One of the lessons learned from the pandemic is that hospitals don’t have enough Intensive Care Unit (ICU) beds or enough ICU physicians. As more and more patients were admitted to the hospital, medical administrators struggled to come up with solutions to these shortages. Tele ICU services were already being trialed at numerous hospitals, but the pandemic caused them to proliferate quickly as one way to help hospitals cope with bed and staffing shortages. What they found is that this futuristic technology already exists and it’s going to be a valuable patient care tool from here on out.
Solving Physician Shortages
Hospitals all over the world were already dealing with staffing shortages before the pandemic hit. But, once it was here, those shortages became a major problem because there just weren’t enough ICU physicians available to handle the patient load. Rural facilities often only employ a single ICU physician who is only on duty during the day. If a patient needed that doctor during the evening or night, the ICU nurse would need to either page that physician or help the patient as best they could until the doctor arrived in the morning. Neither option was great for patient outcomes.
Hospitals that employed tele ICU services were able to provide ICU physician services any time they were needed, which meant that patients could get the medicine or procedure they needed right away. The ICU monitoring center would receive all the patient data and medical history necessary for a qualified, licensed ICU physician to make a sound medical decision. Patient outcomes improved and the hospital didn’t have to hire another doctor (if they could even find one).
During the pandemic, these types of shortages hit hospitals of all sizes, both rural and urban. Not only that, but doctors sometimes became ill with COVID themselves and were unable to work. Virtual ICU technology was a way for hospitals to continue to deliver high-quality patient care despite shortages.
Turning Over ICU Beds
The pandemic also highlighted the need for more ICU beds, as patients were lined up in hallways and doubled up in rooms meant for a single patient. The sooner a patient didn’t need an ICU bed anymore, the more patients an ICU could help. Turning over ICU beds became a priority for ICUs because they were getting patients that should be receiving ICU services one right after another. Tele ICU technology proved to be vital for getting patients discharged on time.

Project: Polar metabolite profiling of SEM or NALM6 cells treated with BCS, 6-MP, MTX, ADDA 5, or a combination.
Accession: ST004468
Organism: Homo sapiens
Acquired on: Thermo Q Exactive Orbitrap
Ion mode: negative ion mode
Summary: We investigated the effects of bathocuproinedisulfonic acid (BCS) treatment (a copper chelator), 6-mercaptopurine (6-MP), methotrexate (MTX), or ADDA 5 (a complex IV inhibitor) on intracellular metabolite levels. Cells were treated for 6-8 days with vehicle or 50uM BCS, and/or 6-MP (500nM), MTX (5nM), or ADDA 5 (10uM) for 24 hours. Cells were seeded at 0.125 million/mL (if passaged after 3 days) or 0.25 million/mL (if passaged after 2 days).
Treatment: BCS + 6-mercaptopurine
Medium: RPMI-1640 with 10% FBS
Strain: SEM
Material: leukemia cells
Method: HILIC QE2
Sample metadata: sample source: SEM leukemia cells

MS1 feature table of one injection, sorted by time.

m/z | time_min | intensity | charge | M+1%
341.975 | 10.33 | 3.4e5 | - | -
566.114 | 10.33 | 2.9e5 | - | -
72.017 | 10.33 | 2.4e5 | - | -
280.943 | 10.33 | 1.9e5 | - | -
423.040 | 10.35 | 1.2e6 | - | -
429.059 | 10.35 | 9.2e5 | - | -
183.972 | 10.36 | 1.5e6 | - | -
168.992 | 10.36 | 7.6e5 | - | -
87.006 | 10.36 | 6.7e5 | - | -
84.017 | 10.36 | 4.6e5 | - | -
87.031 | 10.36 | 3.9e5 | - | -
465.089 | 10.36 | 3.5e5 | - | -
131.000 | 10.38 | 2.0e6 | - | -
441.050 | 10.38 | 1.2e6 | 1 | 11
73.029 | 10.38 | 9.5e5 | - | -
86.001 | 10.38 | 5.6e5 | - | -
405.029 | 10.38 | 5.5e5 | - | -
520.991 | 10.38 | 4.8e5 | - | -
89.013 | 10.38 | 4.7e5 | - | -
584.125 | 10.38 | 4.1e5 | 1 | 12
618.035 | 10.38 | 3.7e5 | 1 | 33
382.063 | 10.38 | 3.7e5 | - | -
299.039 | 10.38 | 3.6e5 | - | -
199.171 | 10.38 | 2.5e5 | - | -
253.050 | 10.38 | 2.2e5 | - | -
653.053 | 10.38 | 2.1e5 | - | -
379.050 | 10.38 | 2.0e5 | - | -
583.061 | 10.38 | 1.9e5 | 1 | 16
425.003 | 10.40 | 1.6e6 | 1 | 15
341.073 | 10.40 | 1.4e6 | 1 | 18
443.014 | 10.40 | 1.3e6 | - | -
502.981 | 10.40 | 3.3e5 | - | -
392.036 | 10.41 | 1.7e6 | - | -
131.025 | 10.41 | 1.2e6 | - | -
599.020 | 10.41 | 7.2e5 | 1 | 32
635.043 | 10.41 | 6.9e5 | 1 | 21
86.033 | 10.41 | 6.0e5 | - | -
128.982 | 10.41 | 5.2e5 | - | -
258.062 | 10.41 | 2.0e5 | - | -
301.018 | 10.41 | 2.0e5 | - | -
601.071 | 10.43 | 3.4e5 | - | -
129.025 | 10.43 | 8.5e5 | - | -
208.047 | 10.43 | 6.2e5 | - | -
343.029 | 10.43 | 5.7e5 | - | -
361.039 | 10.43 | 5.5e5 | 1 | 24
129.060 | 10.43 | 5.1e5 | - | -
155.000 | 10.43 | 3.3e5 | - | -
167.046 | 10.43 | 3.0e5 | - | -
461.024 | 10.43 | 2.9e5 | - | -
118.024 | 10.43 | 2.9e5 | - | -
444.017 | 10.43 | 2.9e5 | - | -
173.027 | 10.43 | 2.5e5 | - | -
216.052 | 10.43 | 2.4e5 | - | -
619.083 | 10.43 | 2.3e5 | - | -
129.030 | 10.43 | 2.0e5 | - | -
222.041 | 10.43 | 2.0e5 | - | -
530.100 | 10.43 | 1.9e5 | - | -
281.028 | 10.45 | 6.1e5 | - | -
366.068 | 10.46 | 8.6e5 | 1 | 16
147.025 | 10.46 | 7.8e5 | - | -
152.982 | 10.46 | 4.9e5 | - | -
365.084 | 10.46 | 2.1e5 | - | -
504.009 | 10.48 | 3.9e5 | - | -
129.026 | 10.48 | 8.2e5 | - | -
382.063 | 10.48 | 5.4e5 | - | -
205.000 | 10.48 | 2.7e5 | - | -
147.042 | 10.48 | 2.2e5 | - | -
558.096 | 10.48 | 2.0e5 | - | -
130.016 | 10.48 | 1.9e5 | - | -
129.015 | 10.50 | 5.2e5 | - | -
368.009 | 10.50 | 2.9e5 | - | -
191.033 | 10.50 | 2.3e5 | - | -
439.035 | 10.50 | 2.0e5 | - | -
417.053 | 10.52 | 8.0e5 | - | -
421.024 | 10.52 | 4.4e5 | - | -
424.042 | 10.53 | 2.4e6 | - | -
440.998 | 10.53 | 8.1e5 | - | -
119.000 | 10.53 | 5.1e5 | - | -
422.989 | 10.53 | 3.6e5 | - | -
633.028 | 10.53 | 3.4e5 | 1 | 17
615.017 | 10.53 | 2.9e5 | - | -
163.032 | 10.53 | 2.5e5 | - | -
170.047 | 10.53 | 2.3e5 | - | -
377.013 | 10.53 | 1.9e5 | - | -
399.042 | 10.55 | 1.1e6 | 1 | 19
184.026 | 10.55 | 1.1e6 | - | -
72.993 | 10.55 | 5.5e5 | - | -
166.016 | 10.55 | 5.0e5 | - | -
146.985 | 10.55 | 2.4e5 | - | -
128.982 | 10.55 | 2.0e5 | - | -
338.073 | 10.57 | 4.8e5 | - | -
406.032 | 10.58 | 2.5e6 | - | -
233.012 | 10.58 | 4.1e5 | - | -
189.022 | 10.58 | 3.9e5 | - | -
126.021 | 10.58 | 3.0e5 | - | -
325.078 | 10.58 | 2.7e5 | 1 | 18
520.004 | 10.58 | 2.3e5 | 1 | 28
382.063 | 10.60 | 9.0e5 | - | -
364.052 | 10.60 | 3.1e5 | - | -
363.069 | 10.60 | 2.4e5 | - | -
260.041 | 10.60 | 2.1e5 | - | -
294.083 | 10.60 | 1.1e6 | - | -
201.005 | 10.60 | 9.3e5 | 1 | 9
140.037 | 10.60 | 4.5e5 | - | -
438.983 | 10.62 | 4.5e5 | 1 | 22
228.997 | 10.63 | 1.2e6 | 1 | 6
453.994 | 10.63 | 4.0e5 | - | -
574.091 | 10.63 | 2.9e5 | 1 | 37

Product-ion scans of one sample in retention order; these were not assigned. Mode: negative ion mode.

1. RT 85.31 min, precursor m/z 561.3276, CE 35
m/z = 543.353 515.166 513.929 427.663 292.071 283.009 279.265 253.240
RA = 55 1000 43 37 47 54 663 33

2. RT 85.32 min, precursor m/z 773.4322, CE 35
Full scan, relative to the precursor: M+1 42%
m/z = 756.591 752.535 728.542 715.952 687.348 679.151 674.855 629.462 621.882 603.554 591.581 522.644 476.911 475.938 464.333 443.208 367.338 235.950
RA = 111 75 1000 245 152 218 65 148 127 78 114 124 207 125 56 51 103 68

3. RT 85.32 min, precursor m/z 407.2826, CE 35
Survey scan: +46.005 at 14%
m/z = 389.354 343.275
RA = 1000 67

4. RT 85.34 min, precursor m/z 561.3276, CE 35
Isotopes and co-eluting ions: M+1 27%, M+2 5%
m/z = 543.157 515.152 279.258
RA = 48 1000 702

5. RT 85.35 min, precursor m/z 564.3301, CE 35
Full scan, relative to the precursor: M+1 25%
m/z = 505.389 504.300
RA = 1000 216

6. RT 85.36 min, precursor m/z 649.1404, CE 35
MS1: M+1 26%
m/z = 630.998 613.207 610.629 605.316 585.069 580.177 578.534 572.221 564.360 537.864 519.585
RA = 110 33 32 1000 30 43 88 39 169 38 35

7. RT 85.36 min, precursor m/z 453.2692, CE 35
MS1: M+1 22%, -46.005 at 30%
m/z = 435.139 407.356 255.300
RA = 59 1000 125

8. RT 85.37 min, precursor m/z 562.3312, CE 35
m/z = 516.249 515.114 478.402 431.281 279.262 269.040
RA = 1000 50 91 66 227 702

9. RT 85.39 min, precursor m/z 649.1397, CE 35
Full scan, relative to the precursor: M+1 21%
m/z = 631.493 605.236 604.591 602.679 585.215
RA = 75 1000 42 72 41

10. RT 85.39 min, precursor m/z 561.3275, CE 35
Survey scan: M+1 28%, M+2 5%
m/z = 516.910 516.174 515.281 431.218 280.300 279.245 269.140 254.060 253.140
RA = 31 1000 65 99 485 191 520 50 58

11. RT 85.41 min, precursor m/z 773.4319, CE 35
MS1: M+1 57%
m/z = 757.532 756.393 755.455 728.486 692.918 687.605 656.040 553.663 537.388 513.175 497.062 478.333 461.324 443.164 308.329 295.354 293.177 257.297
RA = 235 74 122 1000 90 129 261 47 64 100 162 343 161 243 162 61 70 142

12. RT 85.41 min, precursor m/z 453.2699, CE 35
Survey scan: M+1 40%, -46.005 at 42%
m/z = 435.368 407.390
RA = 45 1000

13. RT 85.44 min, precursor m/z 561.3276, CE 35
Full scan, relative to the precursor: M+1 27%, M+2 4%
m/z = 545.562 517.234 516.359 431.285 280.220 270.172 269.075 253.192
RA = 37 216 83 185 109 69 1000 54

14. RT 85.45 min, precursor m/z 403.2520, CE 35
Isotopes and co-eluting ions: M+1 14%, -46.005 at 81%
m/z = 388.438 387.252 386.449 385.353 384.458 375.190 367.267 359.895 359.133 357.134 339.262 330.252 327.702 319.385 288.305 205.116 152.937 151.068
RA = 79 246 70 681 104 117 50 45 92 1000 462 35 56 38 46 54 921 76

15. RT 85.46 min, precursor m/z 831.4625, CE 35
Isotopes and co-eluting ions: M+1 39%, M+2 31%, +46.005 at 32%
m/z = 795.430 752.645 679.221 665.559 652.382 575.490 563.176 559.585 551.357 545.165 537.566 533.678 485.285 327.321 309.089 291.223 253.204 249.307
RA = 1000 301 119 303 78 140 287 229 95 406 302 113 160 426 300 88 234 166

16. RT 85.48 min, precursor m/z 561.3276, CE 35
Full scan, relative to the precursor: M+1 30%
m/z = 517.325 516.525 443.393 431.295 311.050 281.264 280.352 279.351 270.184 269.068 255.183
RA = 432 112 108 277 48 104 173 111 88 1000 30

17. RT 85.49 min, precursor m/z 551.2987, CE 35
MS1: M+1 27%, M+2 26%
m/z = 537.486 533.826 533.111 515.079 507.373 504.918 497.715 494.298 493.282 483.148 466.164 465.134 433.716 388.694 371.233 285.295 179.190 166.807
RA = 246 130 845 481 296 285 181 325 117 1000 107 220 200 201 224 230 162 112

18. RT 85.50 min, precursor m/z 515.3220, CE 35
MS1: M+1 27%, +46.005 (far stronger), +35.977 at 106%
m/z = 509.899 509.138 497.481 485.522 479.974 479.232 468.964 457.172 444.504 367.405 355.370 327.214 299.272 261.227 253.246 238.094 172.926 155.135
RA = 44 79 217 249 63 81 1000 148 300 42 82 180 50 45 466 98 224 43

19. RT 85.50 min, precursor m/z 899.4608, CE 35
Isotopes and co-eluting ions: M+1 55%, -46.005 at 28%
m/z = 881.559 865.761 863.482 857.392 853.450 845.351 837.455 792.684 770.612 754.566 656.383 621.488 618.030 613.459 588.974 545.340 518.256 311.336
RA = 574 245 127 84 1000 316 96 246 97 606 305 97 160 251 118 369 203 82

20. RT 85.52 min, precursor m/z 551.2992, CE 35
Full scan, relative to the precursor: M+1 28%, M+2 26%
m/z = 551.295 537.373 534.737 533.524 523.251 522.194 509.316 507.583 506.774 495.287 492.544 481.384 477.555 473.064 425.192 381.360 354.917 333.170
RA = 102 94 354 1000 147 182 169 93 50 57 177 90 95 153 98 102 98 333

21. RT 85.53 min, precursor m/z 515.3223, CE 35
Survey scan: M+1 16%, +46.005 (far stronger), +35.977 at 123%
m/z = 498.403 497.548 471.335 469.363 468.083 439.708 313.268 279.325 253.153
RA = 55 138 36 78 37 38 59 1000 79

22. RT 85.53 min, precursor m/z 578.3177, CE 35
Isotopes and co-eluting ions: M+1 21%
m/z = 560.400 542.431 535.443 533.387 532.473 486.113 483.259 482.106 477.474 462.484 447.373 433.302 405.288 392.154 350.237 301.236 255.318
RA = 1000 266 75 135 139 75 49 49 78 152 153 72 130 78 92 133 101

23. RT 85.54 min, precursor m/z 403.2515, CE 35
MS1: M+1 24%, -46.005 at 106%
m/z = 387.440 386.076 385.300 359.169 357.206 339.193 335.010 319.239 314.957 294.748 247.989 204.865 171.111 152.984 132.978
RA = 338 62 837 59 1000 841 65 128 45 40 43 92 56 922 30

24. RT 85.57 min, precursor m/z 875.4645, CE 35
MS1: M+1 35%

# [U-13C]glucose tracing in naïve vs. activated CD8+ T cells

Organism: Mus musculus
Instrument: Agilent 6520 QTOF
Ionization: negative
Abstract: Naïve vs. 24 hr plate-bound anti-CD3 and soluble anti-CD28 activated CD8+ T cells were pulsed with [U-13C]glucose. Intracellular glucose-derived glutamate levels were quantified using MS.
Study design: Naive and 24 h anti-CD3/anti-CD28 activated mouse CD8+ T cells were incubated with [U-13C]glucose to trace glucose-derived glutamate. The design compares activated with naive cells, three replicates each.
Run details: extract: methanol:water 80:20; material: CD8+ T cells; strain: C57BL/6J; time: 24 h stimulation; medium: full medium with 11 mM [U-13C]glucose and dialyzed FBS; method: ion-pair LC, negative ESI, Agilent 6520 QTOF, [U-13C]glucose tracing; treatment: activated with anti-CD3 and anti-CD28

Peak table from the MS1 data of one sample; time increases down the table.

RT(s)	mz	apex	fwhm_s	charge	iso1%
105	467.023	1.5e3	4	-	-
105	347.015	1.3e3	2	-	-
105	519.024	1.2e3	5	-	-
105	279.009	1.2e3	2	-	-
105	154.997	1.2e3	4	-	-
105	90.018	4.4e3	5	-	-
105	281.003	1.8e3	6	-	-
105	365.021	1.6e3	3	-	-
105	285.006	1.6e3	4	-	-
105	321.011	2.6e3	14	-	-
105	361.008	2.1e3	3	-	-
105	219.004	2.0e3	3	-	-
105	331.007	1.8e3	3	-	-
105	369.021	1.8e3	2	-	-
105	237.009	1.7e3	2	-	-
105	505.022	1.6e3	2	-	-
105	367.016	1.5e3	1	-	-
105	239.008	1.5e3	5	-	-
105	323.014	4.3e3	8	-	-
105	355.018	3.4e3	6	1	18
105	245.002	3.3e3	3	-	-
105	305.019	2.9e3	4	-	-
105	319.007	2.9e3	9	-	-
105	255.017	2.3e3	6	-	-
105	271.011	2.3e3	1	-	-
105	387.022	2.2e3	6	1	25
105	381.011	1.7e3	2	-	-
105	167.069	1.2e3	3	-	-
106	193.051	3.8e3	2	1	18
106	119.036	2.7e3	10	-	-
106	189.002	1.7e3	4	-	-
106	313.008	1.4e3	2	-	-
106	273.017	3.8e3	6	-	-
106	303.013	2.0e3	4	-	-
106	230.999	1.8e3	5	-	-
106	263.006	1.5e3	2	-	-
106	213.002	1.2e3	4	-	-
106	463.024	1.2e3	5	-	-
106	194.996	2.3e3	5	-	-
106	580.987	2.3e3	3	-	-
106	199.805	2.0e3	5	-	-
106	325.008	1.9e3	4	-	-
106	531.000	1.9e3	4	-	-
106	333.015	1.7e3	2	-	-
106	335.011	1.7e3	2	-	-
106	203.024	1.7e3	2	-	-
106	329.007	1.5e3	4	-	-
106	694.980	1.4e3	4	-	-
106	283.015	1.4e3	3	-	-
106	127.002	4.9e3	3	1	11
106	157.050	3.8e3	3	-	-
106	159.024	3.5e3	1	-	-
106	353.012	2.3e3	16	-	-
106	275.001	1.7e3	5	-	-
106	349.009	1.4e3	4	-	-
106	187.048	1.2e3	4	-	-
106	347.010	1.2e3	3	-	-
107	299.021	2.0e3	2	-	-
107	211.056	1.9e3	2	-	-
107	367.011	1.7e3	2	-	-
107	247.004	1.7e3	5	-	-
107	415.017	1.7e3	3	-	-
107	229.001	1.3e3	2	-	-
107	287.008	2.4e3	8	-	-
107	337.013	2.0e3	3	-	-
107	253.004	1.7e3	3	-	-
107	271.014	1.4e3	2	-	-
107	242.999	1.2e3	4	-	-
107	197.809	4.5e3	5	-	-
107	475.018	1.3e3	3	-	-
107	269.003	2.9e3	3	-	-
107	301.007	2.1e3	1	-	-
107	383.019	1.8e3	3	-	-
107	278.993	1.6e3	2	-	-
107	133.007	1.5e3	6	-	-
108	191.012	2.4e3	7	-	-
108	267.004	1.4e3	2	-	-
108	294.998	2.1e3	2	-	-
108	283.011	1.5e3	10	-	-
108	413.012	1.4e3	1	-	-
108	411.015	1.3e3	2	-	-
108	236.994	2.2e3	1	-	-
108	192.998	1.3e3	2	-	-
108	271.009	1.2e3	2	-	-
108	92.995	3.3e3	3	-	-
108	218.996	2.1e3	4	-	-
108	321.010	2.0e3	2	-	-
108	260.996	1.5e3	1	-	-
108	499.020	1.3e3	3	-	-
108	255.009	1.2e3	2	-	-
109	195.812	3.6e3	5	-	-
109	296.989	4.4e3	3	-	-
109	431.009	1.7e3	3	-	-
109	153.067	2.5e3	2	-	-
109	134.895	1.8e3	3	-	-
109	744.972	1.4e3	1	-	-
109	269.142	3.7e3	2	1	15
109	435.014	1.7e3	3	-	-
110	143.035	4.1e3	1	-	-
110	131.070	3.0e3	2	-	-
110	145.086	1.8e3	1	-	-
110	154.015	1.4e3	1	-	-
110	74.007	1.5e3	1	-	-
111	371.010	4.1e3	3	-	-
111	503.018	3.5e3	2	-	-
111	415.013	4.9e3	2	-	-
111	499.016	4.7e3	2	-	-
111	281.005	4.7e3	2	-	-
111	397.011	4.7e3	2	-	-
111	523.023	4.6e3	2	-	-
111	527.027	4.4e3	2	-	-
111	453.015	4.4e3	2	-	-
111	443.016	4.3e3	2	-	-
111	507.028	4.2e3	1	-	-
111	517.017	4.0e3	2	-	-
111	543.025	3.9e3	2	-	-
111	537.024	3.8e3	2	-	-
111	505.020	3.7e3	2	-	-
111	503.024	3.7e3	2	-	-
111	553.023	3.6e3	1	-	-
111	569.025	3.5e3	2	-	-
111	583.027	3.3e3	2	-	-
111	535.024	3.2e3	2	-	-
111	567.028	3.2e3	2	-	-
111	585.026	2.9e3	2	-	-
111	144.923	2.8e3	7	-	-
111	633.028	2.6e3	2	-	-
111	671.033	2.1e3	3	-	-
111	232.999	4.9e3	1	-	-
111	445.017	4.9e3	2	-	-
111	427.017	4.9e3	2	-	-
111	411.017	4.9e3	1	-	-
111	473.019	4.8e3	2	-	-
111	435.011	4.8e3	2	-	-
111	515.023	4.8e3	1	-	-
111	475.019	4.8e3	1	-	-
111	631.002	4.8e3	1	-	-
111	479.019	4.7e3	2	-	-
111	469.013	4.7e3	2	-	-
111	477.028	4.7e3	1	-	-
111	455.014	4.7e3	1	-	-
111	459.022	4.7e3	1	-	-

In an ICU, a patient’s condition can improve quickly to the point where they no longer need as much care. However, if the ICU physician isn’t available, that patient must stay in the ICU until the doctor arrives to examine and discharge them. This takes up a valuable ICU bed that isn’t really needed. With virtual care, patients could be discharged by a doctor at any time of the day or night, freeing up ICU beds for more critical patients.
Keeping medical professionals safe is vital to successful patient outcomes. They need to be healthy so they can keep seeing patients. In-person care carries a high risk of exposure that can cause even more physician shortages. But with tele ICU services, a doctor can perform their duties without ever coming in contact with the virus. The physician stays safe and the patient gets the care they need. That’s a win-win.
Even though virtual medicine has been around for years, it wasn’t considered necessary. The pandemic changed all that and now the ICU of the future is already here.